J.R. Simplot Company v. McCain Foods USA, Inc.

Filing 40

MEMORANDUM DECISION AND ORDER. IT IS ORDERED: McCain's Motion to Consolidate Cases 29 in case #1:16-cv-00449-DCN is GRANTED. Case No. 1:17-cv-350-BLW, McCain Foods Limited v. J.R. Simplot Company, is hereby CONSOLIDATED with 1:16-cv-00449-DC N and REASSIGNED to Judge David C. Nye. All future filings shall be made only in Case No. 1:16-cv-449-DCN which is now the lead case. Signed by Judge David C. Nye. Associated Cases: 1:16-cv-00449-DCN, 1:17-cv-00350-DCN(caused to be mailed to non Registered Participants at the addresses listed on the Notice of Electronic Filing (NEF) by (st)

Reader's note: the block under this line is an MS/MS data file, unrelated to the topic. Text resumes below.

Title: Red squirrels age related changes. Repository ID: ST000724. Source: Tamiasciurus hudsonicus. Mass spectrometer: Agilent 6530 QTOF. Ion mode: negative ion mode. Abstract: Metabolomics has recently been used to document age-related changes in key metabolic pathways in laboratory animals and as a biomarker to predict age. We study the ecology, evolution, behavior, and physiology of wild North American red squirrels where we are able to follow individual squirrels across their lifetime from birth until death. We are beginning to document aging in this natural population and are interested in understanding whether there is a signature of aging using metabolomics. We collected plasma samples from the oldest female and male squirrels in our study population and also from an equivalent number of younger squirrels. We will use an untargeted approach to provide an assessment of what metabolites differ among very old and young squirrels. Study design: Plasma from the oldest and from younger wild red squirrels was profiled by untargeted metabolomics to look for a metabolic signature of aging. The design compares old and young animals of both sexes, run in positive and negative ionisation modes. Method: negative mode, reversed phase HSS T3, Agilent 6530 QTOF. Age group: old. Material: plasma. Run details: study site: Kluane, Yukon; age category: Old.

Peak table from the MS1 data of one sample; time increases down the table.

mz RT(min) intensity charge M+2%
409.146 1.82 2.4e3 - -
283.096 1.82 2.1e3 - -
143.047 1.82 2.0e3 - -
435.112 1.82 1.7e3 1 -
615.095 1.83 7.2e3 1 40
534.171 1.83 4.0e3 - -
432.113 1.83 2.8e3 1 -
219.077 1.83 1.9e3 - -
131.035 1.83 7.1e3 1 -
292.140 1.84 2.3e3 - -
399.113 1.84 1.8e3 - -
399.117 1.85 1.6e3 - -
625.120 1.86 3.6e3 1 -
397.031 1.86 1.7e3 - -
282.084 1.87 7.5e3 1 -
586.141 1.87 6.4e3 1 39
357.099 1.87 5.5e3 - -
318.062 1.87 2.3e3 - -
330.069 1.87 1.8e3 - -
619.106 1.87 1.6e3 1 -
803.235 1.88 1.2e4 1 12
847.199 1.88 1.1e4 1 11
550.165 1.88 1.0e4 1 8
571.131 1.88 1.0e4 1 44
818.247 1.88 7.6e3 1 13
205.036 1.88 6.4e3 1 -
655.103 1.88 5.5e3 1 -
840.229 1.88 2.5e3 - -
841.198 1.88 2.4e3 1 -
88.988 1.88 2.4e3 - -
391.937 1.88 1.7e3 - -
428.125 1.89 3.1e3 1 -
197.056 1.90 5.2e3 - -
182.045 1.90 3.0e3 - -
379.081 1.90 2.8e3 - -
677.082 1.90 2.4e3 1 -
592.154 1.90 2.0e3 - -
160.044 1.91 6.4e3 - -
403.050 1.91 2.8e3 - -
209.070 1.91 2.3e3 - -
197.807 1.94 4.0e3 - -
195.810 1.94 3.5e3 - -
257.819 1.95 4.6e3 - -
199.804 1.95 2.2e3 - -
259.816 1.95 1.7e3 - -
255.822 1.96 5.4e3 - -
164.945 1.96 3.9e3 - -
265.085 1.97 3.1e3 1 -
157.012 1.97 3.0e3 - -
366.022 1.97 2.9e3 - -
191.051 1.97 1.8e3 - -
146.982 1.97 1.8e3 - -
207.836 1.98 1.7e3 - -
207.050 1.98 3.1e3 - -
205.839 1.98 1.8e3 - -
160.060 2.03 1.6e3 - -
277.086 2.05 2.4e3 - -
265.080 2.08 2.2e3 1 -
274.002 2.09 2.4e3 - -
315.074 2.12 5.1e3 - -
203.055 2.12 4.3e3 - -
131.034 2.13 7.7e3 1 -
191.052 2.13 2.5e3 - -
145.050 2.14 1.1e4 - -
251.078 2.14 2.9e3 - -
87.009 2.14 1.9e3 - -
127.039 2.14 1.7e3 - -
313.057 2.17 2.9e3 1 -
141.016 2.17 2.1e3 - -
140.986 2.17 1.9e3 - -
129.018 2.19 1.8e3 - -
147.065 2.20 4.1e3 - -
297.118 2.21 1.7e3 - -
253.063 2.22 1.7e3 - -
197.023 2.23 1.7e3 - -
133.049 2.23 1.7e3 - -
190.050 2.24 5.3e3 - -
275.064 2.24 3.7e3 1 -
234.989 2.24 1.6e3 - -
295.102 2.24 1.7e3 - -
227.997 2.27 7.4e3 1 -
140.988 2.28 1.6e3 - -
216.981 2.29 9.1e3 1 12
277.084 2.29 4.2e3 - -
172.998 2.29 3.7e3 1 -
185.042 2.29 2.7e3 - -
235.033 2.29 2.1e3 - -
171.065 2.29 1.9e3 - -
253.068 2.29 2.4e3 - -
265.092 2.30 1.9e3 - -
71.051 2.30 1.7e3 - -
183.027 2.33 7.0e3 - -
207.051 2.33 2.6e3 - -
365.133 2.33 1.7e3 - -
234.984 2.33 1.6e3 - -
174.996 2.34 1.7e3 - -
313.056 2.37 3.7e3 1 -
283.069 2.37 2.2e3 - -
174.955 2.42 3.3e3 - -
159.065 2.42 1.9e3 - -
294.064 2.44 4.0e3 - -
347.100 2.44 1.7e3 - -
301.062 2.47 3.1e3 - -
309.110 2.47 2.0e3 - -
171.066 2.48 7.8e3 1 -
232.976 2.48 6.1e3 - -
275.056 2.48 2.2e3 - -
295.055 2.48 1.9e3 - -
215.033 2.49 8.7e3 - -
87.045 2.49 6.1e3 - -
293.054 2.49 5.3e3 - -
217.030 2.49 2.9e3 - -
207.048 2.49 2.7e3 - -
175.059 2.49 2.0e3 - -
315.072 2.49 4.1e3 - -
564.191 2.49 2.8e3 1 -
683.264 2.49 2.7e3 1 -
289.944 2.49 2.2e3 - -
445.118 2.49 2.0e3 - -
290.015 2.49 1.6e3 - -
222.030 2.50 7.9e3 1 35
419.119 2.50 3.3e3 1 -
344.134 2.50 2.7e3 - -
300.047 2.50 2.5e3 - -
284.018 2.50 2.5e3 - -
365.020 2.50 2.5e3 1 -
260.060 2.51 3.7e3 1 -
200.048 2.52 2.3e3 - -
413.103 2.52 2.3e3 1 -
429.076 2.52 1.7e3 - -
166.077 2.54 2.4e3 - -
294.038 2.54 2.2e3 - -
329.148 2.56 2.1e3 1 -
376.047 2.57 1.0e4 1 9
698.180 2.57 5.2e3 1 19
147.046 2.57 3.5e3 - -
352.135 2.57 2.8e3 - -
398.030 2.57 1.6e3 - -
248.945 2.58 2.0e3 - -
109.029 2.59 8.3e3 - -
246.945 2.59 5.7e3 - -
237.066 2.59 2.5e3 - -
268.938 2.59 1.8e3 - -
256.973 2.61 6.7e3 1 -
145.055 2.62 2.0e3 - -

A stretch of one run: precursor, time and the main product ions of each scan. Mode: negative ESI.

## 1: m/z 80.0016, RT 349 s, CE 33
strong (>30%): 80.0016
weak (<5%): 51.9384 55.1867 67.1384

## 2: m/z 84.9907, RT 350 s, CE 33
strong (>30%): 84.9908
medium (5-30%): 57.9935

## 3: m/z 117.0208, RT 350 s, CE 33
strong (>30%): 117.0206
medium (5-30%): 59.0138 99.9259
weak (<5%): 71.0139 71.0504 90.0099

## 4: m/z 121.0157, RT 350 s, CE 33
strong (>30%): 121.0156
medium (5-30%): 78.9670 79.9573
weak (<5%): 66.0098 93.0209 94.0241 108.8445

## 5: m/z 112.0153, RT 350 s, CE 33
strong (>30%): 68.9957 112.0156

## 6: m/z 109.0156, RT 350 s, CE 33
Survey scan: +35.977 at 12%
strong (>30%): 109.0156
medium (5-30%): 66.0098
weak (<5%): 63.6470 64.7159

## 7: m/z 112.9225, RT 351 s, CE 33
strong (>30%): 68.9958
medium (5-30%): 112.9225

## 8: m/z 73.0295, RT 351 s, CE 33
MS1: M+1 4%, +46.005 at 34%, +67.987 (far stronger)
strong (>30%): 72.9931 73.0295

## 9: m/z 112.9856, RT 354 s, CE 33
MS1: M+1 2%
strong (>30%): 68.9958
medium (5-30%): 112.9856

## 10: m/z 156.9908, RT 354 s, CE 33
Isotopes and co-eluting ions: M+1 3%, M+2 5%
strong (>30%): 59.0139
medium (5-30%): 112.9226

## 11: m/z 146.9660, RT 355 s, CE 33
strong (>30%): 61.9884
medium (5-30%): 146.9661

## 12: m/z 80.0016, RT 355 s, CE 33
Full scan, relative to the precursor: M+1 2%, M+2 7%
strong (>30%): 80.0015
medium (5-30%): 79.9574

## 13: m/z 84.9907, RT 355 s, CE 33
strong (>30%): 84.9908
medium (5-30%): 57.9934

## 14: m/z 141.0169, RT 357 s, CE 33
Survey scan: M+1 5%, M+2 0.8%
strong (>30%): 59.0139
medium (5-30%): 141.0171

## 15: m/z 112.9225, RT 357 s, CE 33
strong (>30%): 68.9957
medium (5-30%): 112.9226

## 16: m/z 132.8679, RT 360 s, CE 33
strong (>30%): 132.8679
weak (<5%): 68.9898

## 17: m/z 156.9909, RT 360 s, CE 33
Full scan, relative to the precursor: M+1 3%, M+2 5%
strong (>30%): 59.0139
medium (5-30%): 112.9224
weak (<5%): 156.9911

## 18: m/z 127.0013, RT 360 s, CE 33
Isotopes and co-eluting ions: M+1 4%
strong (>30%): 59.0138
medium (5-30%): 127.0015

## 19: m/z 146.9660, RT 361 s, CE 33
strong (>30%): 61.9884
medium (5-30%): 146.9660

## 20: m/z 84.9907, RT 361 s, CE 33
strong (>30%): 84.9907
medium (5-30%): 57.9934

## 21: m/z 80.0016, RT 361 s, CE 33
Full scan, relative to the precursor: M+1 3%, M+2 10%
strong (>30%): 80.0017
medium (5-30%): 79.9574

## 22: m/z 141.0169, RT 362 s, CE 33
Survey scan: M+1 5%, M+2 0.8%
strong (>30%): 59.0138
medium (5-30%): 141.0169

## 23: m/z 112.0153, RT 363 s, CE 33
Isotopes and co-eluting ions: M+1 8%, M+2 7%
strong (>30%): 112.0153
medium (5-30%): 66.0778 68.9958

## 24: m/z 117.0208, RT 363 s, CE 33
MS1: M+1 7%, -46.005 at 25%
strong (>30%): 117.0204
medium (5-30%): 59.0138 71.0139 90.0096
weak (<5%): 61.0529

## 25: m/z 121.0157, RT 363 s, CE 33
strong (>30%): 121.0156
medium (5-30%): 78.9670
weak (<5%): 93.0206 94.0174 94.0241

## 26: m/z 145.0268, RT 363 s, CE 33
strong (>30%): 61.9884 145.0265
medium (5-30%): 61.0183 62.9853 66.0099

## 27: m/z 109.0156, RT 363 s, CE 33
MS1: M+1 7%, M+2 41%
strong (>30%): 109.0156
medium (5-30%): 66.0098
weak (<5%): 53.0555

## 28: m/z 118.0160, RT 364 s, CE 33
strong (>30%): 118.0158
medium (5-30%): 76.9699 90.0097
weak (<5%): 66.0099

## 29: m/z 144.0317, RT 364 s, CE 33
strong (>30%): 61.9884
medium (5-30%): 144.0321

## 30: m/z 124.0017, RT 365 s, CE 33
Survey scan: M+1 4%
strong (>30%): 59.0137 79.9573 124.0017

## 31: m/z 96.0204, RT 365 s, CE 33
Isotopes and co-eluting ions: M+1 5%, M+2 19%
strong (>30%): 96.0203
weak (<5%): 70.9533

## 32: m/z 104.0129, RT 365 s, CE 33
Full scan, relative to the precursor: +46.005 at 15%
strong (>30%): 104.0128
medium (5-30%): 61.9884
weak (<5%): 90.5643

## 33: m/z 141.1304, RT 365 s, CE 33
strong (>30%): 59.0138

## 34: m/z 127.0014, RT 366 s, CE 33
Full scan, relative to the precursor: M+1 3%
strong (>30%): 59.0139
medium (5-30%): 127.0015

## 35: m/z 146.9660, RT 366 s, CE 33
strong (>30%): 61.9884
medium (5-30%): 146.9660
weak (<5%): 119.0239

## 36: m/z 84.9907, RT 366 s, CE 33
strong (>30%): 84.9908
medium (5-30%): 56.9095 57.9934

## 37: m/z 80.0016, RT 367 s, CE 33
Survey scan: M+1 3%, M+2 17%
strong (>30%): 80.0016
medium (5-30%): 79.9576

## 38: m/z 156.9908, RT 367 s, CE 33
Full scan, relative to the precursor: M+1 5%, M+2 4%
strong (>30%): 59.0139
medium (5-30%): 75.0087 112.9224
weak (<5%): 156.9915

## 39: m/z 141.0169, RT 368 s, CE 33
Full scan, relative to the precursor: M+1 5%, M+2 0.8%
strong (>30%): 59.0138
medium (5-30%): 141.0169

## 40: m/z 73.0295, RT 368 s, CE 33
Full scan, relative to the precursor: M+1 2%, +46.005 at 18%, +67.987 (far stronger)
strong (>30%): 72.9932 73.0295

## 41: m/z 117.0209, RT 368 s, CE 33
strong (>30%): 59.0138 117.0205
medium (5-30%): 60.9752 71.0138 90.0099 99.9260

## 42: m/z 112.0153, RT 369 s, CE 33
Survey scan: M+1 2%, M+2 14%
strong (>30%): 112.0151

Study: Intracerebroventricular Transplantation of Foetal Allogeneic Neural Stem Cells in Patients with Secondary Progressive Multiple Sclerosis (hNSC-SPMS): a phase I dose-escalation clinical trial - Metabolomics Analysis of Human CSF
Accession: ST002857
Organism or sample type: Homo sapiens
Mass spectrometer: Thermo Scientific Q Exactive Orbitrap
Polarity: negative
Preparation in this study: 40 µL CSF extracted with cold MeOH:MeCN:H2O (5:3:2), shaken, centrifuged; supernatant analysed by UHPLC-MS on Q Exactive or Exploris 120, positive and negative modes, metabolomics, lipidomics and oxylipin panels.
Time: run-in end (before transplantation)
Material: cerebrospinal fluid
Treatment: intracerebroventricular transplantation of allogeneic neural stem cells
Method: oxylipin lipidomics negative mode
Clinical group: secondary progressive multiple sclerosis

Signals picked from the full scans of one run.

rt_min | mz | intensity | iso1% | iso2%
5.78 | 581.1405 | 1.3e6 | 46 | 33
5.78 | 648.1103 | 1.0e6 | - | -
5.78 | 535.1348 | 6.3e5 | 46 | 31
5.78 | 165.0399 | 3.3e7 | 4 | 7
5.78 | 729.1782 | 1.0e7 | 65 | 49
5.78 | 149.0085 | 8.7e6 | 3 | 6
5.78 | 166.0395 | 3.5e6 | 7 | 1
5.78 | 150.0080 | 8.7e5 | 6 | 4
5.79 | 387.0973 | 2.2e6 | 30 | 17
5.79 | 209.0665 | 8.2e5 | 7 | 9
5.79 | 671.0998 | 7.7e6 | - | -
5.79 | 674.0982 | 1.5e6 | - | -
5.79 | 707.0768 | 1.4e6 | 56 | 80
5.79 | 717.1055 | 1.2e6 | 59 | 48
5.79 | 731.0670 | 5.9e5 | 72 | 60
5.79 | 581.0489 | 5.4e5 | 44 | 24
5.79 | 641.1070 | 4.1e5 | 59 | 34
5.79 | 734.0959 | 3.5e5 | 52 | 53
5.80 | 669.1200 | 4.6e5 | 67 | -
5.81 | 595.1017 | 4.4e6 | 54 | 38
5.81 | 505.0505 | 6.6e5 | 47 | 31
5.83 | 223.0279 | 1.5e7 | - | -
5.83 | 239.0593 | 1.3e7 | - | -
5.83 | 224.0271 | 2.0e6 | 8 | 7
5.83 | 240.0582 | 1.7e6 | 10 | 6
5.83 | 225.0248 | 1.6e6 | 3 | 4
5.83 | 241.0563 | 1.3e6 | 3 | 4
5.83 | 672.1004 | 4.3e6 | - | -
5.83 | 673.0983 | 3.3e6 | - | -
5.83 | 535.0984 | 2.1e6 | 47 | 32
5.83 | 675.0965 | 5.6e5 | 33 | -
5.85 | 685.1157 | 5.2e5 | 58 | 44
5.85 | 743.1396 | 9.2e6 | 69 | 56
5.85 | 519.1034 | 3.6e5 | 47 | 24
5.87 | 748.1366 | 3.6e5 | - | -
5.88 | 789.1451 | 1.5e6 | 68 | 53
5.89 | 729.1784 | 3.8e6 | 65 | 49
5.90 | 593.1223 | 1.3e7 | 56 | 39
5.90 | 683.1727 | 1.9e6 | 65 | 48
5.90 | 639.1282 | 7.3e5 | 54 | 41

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UNITED STATES DISTRICT COURT FOR THE DISTRICT OF IDAHO J.R. SIMPLOT COMPANY, Case No. 1:16-cv-00449-DCN Plaintiff, v. MEMORANDUM DECISION AND ORDER McCAIN FOODS USA, INC., Defendant. _________________________________ McCAIN FOODS LIMITED, Plaintiff, v. J.R. SIMPLOT COMPANY, Defendant. INTRODUCTION Pending before the Court is McCain Foods USA Inc.’s Motion to Consolidate Cases. Dkt. 29. Having reviewed the record and briefs, the Court finds that the facts and legal arguments are adequately presented. Accordingly, in the interest of avoiding further delay, and because the Court finds that the decisional process would not be significantly aided by oral argument, the Court will decide the motion without oral argument. Dist. Idaho Loc. Civ. R. 7.1(d)(2)(ii). For the reasons set forth below, the Court GRANTS the Motion. MEMORANDUM DECISION AND ORDER - 1 BACKGROUND J.R. Simplot Company and McCain Foods Limited—the parent company of defendant McCain Foods USA, Inc.—are two of the world’s largest manufacturers of frozen french fries and other potato products. On October 7, 2016, Simplot filed the above captioned case against McCain Foods USA, Inc. in the District of Idaho for patent infringement, trade dress infringement, and unfair competition (“Simplot’s case”). Broadly speaking, Simplot asserts that McCain copied the patented design of its SIDEWINDERS™ frozen french fry (“the ‘036 patent”). On February 21, 2017, McCain Foods Limited filed suit against Simplot in the Northern District of Illinois for patent infringement on two related products (“McCain’s case”). The first patent deals with McCain’s version of a spiral cut french fry, or TWISTED POTATO™ product (“the ‘916 patent”); the second patent relates to a process for treating fruits and/or vegetables referred to as “pulsed electric filed process” or PEF (“the ‘540 patent”). McCain claims that Simplot is infringing on both patents. On April 14, 2017, shortly after McCain filed its case, Simplot motioned the Northern District of Illinois to transfer the case to the District of Idaho. It appears that Simplot made the request, in part, based upon the possibility of consolidating that case with Simplot’s case.1 On August 9, 2017, the Northern District of Illinois granted 1 The parties spend a great deal of time discussing Simplot’s arguments and representations before the Northern District of Illinois, and whether those have changed. While interesting and relevant, those discussions are not binding on this Court. The Court will review the Motion before it against the appropriate legal standard giving no deference to previous positions either party asserted before another court. MEMORANDUM DECISION AND ORDER - 2 Simplot’s motion to transfer. McCain’s case is now pending before Judge B. Lynn Winmill. No. 1:17-cv-350. Shortly after the transfer, on September 18, 2017, McCain filed the instant Motion to consolidate the two cases in the District of Idaho. Simplot filed an opposition. LEGAL STANDARD Rule 42(a) authorizes a district court to consolidate cases that share “a common question of law or fact.” Fed. R. Civ. P. 42(a). The Court has broad discretion to order consolidation, and in exercising that discretion should “weigh[] the saving of time and effort consolidation would produce against any inconvenience, delay or expenses that it would cause.” Huene v. United States, 743 F.2d 703, 704 (9th Cir. 1984). ANALYSIS Simplot expresses numerous concerns about consolidating the two cases at hand such as inconvenience, delay, confusion, and prejudice. McCain believes these concerns to be unfounded. Many of Simplot’s concerns appear valid; however, the Court and counsel can handle the issues raised even with consolidation. Furthermore, not consolidating the cases would likewise raise numerous concerns and administrative matters which would need attention. Avoiding duplicative work, unnecessary expense to clients, inconsistent results, and excessive use of judicial resources weigh in favor of consolidation. Additionally, both cases involve the exact same attorneys. These competing interests and concerns weigh more heavily in favor of consolidation. Simply put, these two cases share a common question of fact. Both challenge the sufficiency of the other’s patent and whether the opposing party’s product infringes on MEMORANDUM DECISION AND ORDER - 3 their own product design. Simplot does not seem to dispute this fact; it argues that “McCain should have asserted its utility and design patent infringement claims as counterclaims in this lawsuit. Instead, McCain waited almost five months after Simplot filed this lawsuit and chose to sue Simplot in a separate action in an inconvenient forum.” Dkt. 38, at 11. The forum is now more convenient for Simplot and, although McCain’s case is somewhat “behind” Simplot’s, “a common question of law or fact” is present in both cases, at least in regards to the SIDEWINDERS™ and TWISTED POTATO™ products. There is no requirement that every aspect of any two cases considered for consolidation be identical; rather, the law requires that a common question of law or fact exist, and judicial economy would be best served by consolidation. Here, the economic and efficient thing to do is consolidate. At the heart of both cases are the parties’ claims that each infringes the other’s design patent rights in their respective spiral-cut potato product designs. It is true that there are other patent related claims for relief in Simplot’s case, and the additional PEF patent claim in McCain’s case. However, these case-specific issues will be addressed even in a consolidated case. Some of these claims may require additional measures during pre-trial motions,2 but the Court and counsel are capable of separating the issues and handling all appropriate procedural steps while still maintaining a consolidated case structure for judicial economy and efficiency. 2 Such as a Markman hearing regarding the PEF patent in McCain’s suit. MEMORANDUM DECISION AND ORDER - 4 At the very least, consolidation is appropriate to avoid inconsistencies. See W. Watersheds Project v. Salazar, No. 4:08-CV-435-BLW, 2012 WL 3489307, at *1 (D. Idaho Aug. 14, 2012). This Court has already ruled on some issues in Simplot’s case. If the Court does not consolidate these cases, and Judge Winmill were to take a contrary position (as would be his prerogative) in McCain’s case, it could result in conflicting or confusing orders.3 In the extreme, were these cases to proceed in parallel and both go to trial (separately), the juries could reach inconsistent judgments. Any delay due to consolidation will be minimal. The deadlines in Simplot’s case are still months away and, while the addition of McCain’s case will add certain claims that may require new or additional discovery, much will remain the same. No depositions have been noticed or taken, and by all representations little discovery has changed hands. Slight extensions in Simplot’s case should be adequate to bring McCain’s case “up to speed.” The Court agrees with Simplot that patent cases are complex and combining cases with similar elements—but also case-specific claims—may be difficult. However, that difficulty is not unique. Juries frequently hear cases is which various claims require different evidence, testimony, and even standards of proof. With appropriate preparation, the Court can adequately instruct a jury to avoid any confusion. 3 The Court is referring to an informal discovery dispute which was resolved by stipulation. One can easily imagine a different approach from a different chamber which would negate or seriously infringe on the parameters this Court already approved for the parties with regard to expert witnesses and disclosures. MEMORANDUM DECISION AND ORDER - 5 Simplot will not be prejudiced during discovery or at trial as a result of consolidation. However, after the Markman hearing and the completion of discovery, the Court would entertain a Motion to Sever for trial if circumstances arise which would warrant such action; but for now the cases will be consolidated. Here, the benefits outweigh any disadvantages which may exist. Common questions of law and fact exist between the two cases and consolidation will serve judicial economy, and avoid inconsistent results. ORDER IT IS ORDERED: 1. McCain’s Motion to Consolidate Cases (Dkt. 29) is GRANTED. 2. Case No. 1:17-cv-350-BLW, McCain Foods Limited v. J.R. Simplot Company, is hereby CONSOLIDATED with the above captioned case and REASSIGNED to Judge David C. Nye. 3. All future filings shall be made only in Case No. 1:16-cv-449-DCN which is now the lead case. The case caption as it appears herein shall be used in all future pleadings. The original of this Order shall be maintained as part of the record in this case with a signed copy being placed in the file of Case No. 1:17-cv-350. DATED: November 9, 2017 _________________________ David C. Nye U.S. District Court Judge MEMORANDUM DECISION AND ORDER - 6